Scholarly Horizons: University of Minnesota, Morris Undergraduate Journal
Spammers always find new ways to get spammy content to the public. Very commonly this is accomplished by using email, social media, or advertisements. According to a 2011 report by the Messaging Anti-Abuse Working Group roughly 90% of all emails in the United States are spam. This is why we will be taking a more detailed look at email spam. Spam filters have been getting better at detecting spam and removing it, but no method is able to block 100% of it. Because of this, many different methods of text classification have been developed, including a group of classifiers that use a Bayesian approach. The Bayesian approach to spam filtering was one of the earliest methods used to filter spam, and it remains relevant to this day. In this paper we will analyze 2 specific optimizations of Naive Bayes text classification and spam filtering, looking at the differences between them and how they have been used in practice. This paper will show that Bayesian filtering can be simply implemented for a reasonably accurate text classifier and that it can be modified to make a significant impact on the accuracy of the filter. A variety of applications will be explored as well.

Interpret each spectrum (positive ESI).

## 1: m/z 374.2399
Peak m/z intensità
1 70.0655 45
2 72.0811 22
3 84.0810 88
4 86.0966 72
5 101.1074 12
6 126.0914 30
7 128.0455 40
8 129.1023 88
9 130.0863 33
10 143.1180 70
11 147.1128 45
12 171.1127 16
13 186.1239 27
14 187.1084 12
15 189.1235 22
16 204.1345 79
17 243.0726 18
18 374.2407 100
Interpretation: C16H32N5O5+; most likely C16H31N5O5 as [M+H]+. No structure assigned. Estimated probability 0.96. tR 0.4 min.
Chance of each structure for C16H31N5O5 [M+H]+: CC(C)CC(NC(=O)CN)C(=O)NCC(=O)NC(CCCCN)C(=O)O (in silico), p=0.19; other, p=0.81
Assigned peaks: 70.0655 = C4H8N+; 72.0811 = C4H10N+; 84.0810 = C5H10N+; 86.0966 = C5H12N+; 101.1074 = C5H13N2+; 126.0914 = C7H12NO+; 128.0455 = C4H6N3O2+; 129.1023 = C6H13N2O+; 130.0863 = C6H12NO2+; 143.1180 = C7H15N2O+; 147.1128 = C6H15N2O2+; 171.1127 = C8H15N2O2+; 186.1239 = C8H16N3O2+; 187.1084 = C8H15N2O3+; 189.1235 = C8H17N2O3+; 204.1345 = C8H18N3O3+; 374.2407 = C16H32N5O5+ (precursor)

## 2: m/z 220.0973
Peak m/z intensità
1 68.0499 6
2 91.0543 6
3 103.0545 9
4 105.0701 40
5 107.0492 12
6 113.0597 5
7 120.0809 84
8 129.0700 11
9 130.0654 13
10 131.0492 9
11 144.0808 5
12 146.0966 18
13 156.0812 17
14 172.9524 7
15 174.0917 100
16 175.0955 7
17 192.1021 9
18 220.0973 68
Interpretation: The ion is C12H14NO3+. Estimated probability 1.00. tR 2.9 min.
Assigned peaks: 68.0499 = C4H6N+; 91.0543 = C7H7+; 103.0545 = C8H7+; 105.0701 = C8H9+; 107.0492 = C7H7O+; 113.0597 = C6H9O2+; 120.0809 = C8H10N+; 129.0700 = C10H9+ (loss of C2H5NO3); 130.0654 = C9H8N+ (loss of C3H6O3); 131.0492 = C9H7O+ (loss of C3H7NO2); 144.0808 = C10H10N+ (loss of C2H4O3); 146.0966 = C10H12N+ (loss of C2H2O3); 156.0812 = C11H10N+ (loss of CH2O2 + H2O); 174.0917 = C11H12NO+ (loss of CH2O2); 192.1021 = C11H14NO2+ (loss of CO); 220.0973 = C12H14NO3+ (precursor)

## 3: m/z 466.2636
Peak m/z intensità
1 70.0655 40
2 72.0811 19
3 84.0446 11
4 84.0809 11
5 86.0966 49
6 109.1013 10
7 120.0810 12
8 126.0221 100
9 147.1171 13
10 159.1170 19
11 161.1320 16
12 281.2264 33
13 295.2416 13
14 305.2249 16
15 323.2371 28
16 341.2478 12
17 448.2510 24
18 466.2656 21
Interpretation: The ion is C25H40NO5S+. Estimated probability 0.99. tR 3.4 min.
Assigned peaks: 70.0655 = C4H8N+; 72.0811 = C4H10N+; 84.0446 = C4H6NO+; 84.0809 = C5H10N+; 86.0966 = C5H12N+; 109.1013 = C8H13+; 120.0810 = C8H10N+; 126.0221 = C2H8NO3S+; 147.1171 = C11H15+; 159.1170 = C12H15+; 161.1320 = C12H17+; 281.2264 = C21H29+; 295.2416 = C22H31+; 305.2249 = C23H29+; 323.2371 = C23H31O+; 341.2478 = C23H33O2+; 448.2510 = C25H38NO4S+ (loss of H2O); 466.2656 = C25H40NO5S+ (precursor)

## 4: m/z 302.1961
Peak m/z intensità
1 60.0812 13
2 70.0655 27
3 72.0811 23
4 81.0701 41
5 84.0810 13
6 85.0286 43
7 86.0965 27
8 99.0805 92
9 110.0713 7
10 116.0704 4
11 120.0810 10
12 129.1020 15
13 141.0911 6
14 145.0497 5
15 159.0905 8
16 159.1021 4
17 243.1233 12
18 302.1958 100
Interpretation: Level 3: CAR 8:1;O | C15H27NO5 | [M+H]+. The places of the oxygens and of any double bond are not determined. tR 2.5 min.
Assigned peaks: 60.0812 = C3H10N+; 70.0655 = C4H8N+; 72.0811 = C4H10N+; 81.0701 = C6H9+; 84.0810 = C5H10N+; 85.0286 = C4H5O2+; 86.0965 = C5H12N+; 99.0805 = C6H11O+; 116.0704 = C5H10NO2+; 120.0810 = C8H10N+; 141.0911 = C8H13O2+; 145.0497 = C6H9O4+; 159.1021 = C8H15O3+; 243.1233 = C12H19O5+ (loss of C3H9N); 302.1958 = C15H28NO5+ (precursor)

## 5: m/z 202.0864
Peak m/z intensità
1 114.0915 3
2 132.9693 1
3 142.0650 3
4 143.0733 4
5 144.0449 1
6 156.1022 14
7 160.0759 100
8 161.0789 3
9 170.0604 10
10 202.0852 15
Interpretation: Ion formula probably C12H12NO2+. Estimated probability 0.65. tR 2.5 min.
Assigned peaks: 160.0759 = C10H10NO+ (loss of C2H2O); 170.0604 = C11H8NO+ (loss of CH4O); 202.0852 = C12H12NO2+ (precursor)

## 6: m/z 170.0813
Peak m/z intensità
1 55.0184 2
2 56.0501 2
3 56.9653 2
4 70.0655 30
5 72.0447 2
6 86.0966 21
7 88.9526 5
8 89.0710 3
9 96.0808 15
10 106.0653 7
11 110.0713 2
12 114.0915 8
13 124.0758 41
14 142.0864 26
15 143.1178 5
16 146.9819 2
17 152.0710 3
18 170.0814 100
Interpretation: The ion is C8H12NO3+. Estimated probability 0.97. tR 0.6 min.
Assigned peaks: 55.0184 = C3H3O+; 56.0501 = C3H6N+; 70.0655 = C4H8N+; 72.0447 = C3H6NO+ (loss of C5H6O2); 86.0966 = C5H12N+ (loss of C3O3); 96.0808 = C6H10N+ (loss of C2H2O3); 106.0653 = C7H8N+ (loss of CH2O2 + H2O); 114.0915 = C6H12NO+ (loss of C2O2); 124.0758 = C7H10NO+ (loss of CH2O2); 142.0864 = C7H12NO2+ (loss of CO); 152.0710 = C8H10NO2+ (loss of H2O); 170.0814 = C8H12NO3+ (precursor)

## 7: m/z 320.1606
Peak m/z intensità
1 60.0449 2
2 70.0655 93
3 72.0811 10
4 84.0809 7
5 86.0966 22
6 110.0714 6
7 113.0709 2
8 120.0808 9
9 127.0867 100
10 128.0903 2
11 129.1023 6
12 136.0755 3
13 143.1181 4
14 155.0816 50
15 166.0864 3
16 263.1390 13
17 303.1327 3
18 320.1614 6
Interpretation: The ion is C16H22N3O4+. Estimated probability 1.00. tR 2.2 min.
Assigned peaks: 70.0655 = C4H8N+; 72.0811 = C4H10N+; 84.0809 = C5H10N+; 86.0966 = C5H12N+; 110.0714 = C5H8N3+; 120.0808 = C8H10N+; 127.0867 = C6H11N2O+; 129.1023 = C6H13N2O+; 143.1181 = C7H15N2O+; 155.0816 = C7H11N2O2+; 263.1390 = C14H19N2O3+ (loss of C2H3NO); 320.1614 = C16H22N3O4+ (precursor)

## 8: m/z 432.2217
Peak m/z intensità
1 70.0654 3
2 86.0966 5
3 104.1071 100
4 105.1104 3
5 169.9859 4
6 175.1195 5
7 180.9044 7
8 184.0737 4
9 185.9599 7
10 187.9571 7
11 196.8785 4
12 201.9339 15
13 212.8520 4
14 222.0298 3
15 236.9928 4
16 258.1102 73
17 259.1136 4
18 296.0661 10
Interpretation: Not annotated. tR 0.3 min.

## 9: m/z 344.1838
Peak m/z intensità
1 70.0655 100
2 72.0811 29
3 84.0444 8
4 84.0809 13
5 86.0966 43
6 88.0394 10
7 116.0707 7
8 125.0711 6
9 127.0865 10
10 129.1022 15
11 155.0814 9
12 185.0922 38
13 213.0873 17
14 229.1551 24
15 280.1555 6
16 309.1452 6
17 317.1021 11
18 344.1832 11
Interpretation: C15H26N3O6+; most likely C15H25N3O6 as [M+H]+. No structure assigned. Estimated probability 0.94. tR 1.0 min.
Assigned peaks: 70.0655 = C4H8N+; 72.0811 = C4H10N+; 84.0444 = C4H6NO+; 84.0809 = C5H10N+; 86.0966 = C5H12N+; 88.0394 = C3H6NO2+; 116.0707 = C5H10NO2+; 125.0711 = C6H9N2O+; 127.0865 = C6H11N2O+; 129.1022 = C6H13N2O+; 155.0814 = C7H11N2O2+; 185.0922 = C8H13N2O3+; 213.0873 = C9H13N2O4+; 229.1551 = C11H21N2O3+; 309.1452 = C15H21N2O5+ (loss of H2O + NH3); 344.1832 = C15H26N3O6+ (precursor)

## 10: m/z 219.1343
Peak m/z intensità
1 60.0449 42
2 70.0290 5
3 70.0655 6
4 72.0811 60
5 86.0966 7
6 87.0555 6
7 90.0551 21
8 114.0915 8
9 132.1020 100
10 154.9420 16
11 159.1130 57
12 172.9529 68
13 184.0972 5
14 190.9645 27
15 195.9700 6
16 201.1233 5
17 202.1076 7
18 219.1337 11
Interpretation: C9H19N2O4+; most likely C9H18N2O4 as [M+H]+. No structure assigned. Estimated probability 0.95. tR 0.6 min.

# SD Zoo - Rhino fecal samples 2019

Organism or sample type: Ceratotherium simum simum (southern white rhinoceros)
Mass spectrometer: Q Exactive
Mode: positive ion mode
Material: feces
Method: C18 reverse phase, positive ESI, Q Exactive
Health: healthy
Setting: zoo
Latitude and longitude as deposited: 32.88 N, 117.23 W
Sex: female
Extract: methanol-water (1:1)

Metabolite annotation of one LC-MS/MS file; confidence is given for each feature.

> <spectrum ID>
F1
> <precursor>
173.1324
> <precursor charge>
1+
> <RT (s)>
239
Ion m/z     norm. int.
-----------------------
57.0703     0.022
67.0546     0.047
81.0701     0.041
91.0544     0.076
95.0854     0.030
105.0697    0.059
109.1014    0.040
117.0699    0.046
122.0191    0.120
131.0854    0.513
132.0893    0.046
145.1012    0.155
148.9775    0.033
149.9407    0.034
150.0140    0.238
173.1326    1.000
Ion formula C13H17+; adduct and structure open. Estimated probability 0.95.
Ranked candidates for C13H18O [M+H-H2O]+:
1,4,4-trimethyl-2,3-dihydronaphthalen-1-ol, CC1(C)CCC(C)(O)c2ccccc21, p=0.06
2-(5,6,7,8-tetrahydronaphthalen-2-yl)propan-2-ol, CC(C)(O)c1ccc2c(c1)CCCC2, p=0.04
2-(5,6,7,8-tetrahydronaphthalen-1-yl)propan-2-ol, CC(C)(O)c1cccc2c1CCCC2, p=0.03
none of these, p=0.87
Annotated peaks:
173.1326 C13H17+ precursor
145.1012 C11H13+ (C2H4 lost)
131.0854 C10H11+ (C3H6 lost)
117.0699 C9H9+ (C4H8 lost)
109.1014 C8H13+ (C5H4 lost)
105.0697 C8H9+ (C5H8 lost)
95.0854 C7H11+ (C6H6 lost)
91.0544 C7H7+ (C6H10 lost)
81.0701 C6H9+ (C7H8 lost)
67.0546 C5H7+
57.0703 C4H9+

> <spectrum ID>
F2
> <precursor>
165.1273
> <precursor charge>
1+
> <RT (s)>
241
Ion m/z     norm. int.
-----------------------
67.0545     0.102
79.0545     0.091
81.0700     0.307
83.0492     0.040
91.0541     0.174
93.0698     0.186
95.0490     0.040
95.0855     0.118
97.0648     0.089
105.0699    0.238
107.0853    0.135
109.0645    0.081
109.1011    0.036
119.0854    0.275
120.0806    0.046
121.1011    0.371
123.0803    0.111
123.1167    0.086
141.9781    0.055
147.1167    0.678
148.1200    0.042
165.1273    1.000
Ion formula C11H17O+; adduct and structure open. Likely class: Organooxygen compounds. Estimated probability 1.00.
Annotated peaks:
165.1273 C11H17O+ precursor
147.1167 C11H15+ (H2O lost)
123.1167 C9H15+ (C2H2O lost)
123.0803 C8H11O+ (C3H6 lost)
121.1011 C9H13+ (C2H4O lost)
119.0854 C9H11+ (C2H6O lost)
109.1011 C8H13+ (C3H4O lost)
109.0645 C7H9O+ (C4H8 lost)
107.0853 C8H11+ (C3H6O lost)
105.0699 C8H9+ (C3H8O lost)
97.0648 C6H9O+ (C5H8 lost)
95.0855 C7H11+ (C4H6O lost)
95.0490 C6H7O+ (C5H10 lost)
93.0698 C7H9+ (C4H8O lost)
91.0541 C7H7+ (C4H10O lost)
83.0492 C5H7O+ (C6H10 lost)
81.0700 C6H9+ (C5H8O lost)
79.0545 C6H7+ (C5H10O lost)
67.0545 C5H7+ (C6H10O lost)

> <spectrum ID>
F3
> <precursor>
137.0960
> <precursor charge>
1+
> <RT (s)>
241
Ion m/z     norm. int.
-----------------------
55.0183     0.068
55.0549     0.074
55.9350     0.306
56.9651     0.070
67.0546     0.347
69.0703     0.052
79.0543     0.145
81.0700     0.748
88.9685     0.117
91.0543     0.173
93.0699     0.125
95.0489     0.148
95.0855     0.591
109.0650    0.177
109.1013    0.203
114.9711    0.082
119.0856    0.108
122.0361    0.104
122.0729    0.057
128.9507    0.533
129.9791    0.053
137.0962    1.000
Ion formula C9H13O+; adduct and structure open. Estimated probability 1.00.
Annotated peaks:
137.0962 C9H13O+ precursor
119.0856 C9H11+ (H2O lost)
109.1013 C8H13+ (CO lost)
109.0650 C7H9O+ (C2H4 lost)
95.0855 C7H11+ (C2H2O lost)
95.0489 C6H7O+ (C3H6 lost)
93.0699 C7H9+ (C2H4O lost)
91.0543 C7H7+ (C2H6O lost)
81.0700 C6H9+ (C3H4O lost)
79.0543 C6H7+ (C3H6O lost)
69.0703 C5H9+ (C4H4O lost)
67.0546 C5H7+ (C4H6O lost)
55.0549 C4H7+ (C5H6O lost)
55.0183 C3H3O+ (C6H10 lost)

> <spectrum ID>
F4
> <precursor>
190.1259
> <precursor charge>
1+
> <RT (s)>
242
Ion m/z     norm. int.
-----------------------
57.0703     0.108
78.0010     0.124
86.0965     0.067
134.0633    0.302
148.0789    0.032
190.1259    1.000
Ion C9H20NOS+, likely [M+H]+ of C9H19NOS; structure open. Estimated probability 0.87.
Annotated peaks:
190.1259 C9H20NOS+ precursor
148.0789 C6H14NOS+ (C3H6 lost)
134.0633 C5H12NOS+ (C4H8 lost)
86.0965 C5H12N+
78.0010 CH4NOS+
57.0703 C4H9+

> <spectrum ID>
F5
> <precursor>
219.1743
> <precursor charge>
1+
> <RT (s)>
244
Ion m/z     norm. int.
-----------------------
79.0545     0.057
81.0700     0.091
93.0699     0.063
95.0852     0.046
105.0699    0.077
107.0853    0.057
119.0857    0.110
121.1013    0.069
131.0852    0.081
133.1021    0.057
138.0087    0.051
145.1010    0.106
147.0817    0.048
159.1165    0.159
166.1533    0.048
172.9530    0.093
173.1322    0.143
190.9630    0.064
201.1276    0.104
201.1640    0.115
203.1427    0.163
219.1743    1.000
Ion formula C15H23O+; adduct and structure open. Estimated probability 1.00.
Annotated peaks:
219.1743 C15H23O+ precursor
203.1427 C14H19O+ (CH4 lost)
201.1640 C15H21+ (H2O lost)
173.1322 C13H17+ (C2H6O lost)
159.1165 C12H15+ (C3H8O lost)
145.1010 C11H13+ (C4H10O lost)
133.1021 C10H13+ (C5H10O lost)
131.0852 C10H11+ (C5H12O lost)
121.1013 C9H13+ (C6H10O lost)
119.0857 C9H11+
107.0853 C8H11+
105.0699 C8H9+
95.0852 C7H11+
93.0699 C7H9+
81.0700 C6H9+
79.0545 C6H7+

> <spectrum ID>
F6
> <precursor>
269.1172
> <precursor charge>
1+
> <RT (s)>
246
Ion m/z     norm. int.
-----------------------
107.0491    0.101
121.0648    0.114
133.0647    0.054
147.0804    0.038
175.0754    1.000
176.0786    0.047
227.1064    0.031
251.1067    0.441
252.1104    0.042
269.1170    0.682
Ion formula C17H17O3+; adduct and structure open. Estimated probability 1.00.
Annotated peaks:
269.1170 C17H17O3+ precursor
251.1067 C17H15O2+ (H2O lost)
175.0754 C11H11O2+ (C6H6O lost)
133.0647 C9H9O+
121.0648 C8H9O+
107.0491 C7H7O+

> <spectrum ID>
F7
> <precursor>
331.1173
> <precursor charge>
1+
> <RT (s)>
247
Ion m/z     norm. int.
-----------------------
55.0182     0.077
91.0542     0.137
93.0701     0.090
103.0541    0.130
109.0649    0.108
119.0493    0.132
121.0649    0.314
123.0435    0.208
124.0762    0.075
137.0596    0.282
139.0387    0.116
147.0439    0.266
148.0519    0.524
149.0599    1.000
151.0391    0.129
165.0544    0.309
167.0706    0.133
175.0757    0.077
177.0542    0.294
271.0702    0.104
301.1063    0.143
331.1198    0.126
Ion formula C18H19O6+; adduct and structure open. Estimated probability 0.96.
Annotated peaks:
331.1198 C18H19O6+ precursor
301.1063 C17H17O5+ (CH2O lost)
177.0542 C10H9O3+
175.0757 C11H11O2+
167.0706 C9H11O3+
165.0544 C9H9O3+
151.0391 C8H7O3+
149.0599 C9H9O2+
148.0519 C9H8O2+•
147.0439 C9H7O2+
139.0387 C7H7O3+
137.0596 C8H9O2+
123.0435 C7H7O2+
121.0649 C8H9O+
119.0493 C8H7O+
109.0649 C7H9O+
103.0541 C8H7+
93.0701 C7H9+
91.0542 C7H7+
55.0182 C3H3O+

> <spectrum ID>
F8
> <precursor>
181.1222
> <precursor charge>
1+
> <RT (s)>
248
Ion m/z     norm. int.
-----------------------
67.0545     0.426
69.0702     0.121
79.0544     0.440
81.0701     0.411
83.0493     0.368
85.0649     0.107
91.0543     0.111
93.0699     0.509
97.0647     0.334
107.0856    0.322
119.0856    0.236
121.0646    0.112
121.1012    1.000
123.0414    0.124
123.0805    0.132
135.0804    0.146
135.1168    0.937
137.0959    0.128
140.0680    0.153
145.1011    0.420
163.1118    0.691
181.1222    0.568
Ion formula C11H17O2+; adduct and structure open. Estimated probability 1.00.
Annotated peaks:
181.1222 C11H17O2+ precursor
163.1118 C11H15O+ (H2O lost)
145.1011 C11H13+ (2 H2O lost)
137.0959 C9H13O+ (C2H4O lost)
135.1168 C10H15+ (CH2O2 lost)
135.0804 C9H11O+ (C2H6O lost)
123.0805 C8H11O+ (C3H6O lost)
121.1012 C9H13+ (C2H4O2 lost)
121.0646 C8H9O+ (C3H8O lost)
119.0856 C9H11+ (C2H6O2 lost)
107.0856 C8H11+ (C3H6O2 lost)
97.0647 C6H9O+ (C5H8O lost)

Eberhardt, Jeremy J.
"Bayesian Spam Detection,"
Scholarly Horizons: University of Minnesota, Morris Undergraduate Journal: Vol. 2:
1, Article 2.
Available at: https://digitalcommons.morris.umn.edu/horizons/vol2/iss1/2